However, I believe these are issues we can always deal with another day. While the national atmosphere is really very depressing, some of us still have cause to celebrate this season as I leave the story below for the benefit of my Christian readers, so that we may still remember what Christmas is all about:

We were the only family with children in the restaurant. I sat Erik in a high chair and noticed everyone was quietly seated and talking. Suddenly, Erik squealed with glee and said, “Hi there.” He pounded his fat baby hands on the high chair tray. His eyes were crinkled in laughter and his mouth was bared in a toothless grin as he wriggled and giggled with merriment.

I looked around and saw the source of his merriment. It was a man whose pants were baggy and whose toes poked out of would-be shoes. His shirt was dirty and his hair was uncombed and unwashed. His whiskers were too short to be called a beard, and his nose was so varicose that it looked like a road map. We were too far from him to smell, but I was sure he smelled. His hands waved and flapped on loose wrists. “Hi there, baby; Hi there, big boy; I see ya, buster,” the man said to Erik.

My husband and I exchanged looks, “What do we do?” Erik continued to laugh. Everyone in the restaurant noticed and looked at us and then at the man. The old geezer was creating a nuisance with my beautiful baby.

Our meal came and the man began shouting from across the room, “Do ya patty cake? Do you know peek-a-boo? Hey, look, he knows peek-a-boo.” Nobody thought the old man was cute. He was obviously drunk. My husband and I were embarrassed. We ate in silence but not Erik, who was running through his repertoire for the admiring bum, who in turn, reciprocated with his cute comments.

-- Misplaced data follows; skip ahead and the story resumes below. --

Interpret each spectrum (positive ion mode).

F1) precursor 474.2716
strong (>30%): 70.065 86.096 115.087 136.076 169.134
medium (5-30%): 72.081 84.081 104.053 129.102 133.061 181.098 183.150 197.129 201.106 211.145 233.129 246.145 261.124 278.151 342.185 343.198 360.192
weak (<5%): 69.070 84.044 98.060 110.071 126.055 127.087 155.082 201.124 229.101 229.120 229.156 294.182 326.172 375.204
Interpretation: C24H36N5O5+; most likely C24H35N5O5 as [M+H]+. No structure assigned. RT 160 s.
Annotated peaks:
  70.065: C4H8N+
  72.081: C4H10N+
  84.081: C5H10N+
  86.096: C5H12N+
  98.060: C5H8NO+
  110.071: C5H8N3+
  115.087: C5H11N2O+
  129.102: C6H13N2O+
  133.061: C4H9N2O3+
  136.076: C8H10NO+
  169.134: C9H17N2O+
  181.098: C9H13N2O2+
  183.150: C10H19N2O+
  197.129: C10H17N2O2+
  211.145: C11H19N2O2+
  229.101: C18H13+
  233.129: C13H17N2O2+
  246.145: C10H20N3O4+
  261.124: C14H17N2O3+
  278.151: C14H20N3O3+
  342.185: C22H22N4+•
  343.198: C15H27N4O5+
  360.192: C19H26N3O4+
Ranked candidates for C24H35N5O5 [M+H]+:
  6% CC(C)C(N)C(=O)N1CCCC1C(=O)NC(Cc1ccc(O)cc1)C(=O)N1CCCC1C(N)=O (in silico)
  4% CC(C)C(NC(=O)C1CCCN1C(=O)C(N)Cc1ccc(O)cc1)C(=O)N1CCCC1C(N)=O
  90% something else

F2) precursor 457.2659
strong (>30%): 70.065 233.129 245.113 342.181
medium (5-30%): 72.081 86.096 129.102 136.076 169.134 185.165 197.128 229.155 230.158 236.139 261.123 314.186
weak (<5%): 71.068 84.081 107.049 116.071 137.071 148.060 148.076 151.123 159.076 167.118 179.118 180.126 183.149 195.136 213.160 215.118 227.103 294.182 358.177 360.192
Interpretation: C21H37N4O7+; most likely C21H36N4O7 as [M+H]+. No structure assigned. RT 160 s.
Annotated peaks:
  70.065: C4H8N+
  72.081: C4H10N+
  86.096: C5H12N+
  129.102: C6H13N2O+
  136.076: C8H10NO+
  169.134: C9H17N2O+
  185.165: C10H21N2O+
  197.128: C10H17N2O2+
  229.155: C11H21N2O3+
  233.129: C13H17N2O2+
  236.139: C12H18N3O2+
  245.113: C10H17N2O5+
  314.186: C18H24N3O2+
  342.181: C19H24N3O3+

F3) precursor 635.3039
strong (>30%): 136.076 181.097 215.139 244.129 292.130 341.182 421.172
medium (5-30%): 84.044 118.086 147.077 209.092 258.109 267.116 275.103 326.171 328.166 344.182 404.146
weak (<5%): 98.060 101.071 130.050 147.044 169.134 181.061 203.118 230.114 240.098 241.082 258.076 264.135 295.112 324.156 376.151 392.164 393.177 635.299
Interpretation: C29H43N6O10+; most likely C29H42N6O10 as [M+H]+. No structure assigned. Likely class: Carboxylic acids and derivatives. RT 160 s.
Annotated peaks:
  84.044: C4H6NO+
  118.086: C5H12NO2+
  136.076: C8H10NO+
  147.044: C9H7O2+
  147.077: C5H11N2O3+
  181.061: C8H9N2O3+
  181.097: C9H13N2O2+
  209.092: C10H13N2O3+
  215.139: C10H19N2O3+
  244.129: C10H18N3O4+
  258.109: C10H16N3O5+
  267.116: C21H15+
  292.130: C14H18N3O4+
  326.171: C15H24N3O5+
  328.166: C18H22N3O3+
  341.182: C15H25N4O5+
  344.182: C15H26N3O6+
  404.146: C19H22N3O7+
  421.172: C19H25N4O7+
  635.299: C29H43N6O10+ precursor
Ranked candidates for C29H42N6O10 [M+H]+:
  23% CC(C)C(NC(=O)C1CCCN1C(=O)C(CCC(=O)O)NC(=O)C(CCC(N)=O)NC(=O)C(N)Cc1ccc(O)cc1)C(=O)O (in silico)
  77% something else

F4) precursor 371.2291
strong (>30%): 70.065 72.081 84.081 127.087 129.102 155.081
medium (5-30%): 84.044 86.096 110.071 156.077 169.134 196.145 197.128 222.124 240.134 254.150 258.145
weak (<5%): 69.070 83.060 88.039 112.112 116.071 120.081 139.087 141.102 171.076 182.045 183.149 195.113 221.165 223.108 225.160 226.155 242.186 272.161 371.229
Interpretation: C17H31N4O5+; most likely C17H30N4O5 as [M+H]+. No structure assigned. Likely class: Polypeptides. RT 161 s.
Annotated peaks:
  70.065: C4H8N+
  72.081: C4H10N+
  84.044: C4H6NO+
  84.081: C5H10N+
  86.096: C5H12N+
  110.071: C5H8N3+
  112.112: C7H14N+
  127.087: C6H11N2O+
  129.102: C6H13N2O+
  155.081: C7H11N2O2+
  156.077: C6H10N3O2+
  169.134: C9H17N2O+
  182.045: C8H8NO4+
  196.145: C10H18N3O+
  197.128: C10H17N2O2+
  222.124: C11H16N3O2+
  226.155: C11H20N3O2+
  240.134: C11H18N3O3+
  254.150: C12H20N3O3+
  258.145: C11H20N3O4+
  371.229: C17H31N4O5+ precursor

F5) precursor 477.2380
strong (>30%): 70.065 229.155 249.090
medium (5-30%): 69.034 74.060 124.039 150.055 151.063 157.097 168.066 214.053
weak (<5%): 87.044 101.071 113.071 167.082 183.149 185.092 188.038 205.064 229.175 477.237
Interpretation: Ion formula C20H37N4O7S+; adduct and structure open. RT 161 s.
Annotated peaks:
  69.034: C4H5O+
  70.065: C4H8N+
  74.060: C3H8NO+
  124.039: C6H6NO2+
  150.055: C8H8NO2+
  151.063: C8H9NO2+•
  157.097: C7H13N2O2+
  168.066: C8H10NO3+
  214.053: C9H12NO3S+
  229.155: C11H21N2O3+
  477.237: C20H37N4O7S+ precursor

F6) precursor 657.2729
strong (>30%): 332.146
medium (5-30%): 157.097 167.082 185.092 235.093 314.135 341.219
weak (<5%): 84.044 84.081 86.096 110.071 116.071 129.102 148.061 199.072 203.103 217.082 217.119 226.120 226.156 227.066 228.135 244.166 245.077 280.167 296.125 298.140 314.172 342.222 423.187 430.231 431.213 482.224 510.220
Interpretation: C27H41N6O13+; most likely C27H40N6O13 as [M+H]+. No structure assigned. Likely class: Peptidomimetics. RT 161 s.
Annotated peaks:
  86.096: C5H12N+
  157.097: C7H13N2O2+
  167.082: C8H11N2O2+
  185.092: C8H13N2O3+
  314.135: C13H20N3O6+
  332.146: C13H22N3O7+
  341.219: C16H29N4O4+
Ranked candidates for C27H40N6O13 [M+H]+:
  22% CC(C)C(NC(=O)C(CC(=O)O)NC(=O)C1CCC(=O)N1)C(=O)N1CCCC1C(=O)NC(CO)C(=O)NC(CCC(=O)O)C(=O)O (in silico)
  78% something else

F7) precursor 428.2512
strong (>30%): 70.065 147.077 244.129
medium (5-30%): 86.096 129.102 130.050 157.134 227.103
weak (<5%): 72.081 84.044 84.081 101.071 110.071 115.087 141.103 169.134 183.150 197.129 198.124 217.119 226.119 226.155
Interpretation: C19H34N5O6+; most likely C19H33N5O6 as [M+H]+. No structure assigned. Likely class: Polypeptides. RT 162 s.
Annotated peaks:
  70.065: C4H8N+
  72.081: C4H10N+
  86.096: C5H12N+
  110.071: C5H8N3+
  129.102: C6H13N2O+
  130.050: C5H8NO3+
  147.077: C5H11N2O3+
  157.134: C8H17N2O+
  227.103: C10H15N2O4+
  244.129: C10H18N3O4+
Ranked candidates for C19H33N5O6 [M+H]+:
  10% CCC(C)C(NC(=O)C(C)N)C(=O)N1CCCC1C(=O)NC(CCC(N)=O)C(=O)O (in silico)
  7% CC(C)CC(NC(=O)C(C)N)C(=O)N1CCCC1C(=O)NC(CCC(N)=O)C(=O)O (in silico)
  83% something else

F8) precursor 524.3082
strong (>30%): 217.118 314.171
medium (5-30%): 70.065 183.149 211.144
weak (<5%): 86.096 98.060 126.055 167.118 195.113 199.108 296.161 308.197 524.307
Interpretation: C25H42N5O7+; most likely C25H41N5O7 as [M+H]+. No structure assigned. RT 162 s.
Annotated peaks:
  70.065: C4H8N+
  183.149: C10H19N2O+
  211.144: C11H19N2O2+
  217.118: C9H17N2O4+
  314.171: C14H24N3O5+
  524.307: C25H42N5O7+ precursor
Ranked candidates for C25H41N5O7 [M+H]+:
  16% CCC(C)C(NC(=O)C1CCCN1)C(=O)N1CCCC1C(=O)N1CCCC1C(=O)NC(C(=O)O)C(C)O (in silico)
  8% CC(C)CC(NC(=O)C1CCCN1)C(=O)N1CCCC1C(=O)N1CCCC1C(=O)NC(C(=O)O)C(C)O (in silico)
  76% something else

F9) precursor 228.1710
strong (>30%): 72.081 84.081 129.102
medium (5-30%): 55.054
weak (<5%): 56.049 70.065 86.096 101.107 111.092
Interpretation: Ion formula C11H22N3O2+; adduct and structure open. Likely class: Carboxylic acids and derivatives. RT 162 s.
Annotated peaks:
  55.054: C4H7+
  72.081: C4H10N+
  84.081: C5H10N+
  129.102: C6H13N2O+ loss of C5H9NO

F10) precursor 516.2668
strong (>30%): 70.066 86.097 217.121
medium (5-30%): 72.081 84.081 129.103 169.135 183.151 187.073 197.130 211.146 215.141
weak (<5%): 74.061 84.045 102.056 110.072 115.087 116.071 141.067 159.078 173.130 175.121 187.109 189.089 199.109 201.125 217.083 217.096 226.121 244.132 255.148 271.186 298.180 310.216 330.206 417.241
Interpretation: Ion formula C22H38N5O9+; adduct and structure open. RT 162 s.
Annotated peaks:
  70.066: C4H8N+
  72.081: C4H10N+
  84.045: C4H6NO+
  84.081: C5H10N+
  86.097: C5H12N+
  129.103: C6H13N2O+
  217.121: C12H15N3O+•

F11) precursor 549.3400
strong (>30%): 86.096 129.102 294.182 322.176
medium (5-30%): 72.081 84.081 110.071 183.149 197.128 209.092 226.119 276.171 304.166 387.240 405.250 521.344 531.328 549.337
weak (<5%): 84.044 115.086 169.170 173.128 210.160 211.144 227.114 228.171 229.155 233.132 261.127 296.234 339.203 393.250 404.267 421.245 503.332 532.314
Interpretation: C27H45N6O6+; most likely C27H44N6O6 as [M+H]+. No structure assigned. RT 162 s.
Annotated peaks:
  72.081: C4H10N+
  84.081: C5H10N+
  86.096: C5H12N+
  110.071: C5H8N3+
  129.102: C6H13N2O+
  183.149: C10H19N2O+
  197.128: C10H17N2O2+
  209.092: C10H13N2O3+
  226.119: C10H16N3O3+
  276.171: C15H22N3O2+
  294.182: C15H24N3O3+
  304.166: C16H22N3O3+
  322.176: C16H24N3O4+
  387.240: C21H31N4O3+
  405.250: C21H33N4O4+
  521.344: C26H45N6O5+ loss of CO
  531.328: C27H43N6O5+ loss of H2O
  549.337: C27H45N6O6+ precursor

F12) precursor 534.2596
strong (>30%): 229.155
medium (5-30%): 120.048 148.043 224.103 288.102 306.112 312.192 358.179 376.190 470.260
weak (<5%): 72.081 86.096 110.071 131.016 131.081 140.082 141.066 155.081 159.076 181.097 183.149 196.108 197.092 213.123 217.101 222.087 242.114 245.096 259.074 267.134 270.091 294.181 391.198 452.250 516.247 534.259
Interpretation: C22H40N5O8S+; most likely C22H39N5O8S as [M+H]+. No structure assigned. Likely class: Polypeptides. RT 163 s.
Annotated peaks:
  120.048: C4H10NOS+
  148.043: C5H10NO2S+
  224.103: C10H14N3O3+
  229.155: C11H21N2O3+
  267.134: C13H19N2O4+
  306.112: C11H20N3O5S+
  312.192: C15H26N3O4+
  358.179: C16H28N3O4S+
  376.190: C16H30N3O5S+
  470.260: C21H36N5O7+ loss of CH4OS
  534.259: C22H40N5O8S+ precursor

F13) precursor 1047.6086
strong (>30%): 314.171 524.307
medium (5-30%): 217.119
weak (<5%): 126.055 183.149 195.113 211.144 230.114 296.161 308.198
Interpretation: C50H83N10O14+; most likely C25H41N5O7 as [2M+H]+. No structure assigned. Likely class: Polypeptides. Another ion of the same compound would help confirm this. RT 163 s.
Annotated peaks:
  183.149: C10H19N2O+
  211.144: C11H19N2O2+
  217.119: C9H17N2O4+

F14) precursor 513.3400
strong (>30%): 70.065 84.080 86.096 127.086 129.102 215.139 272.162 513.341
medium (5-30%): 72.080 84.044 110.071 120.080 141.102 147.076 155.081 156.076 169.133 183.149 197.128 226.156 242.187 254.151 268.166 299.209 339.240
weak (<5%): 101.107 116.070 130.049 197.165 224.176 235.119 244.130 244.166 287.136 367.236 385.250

We finally got through the meal and headed for the door. My husband went to pay the check and told me to meet him in the parking lot. The old man sat poised between me and the door. “Lord, just let me out of here before he speaks to me or Erik,” I prayed. As I drew closer to the man, I turned my back, trying to sidestep him and avoid any air he might be breathing. As I did, Erik leaned over my arm, reaching with both arms in a baby’s “pick-me-up” position.

Before I could stop him, Erik had propelled himself from my arms to the man’s. Suddenly, a very smelly old man and a baby expressed their love and kinship. Erik, in an act of total trust, love, and submission, laid his tiny head upon the man’s ragged shoulder. The man’s eyes closed, and I saw tears hover beneath his lashes. His aged hands full of grime, pain, and hard labour, cradled my baby. No two beings have ever loved so deeply for so short a time. I stood,
awestruck. After a while, he pried Erik from his chest lovingly, as though he were in pain.

I received my baby, and the man said, “God bless you, ma’am; you’ve given me my Christmas gift.” I said nothing more than a muttered thanks. With Erik in my arms, I ran for the car. My husband was wondering why I was crying and holding Erik so tightly and why I was saying, “My God, my God, forgive me.” I had just witnessed Christ’s love shown through the innocence of a tiny child who saw no sin, who made no judgment. The child saw a soul, and his mother saw a suit of clothes. I was a Christian who was blind holding a child who was not…

I wish all my readers merry Christmas!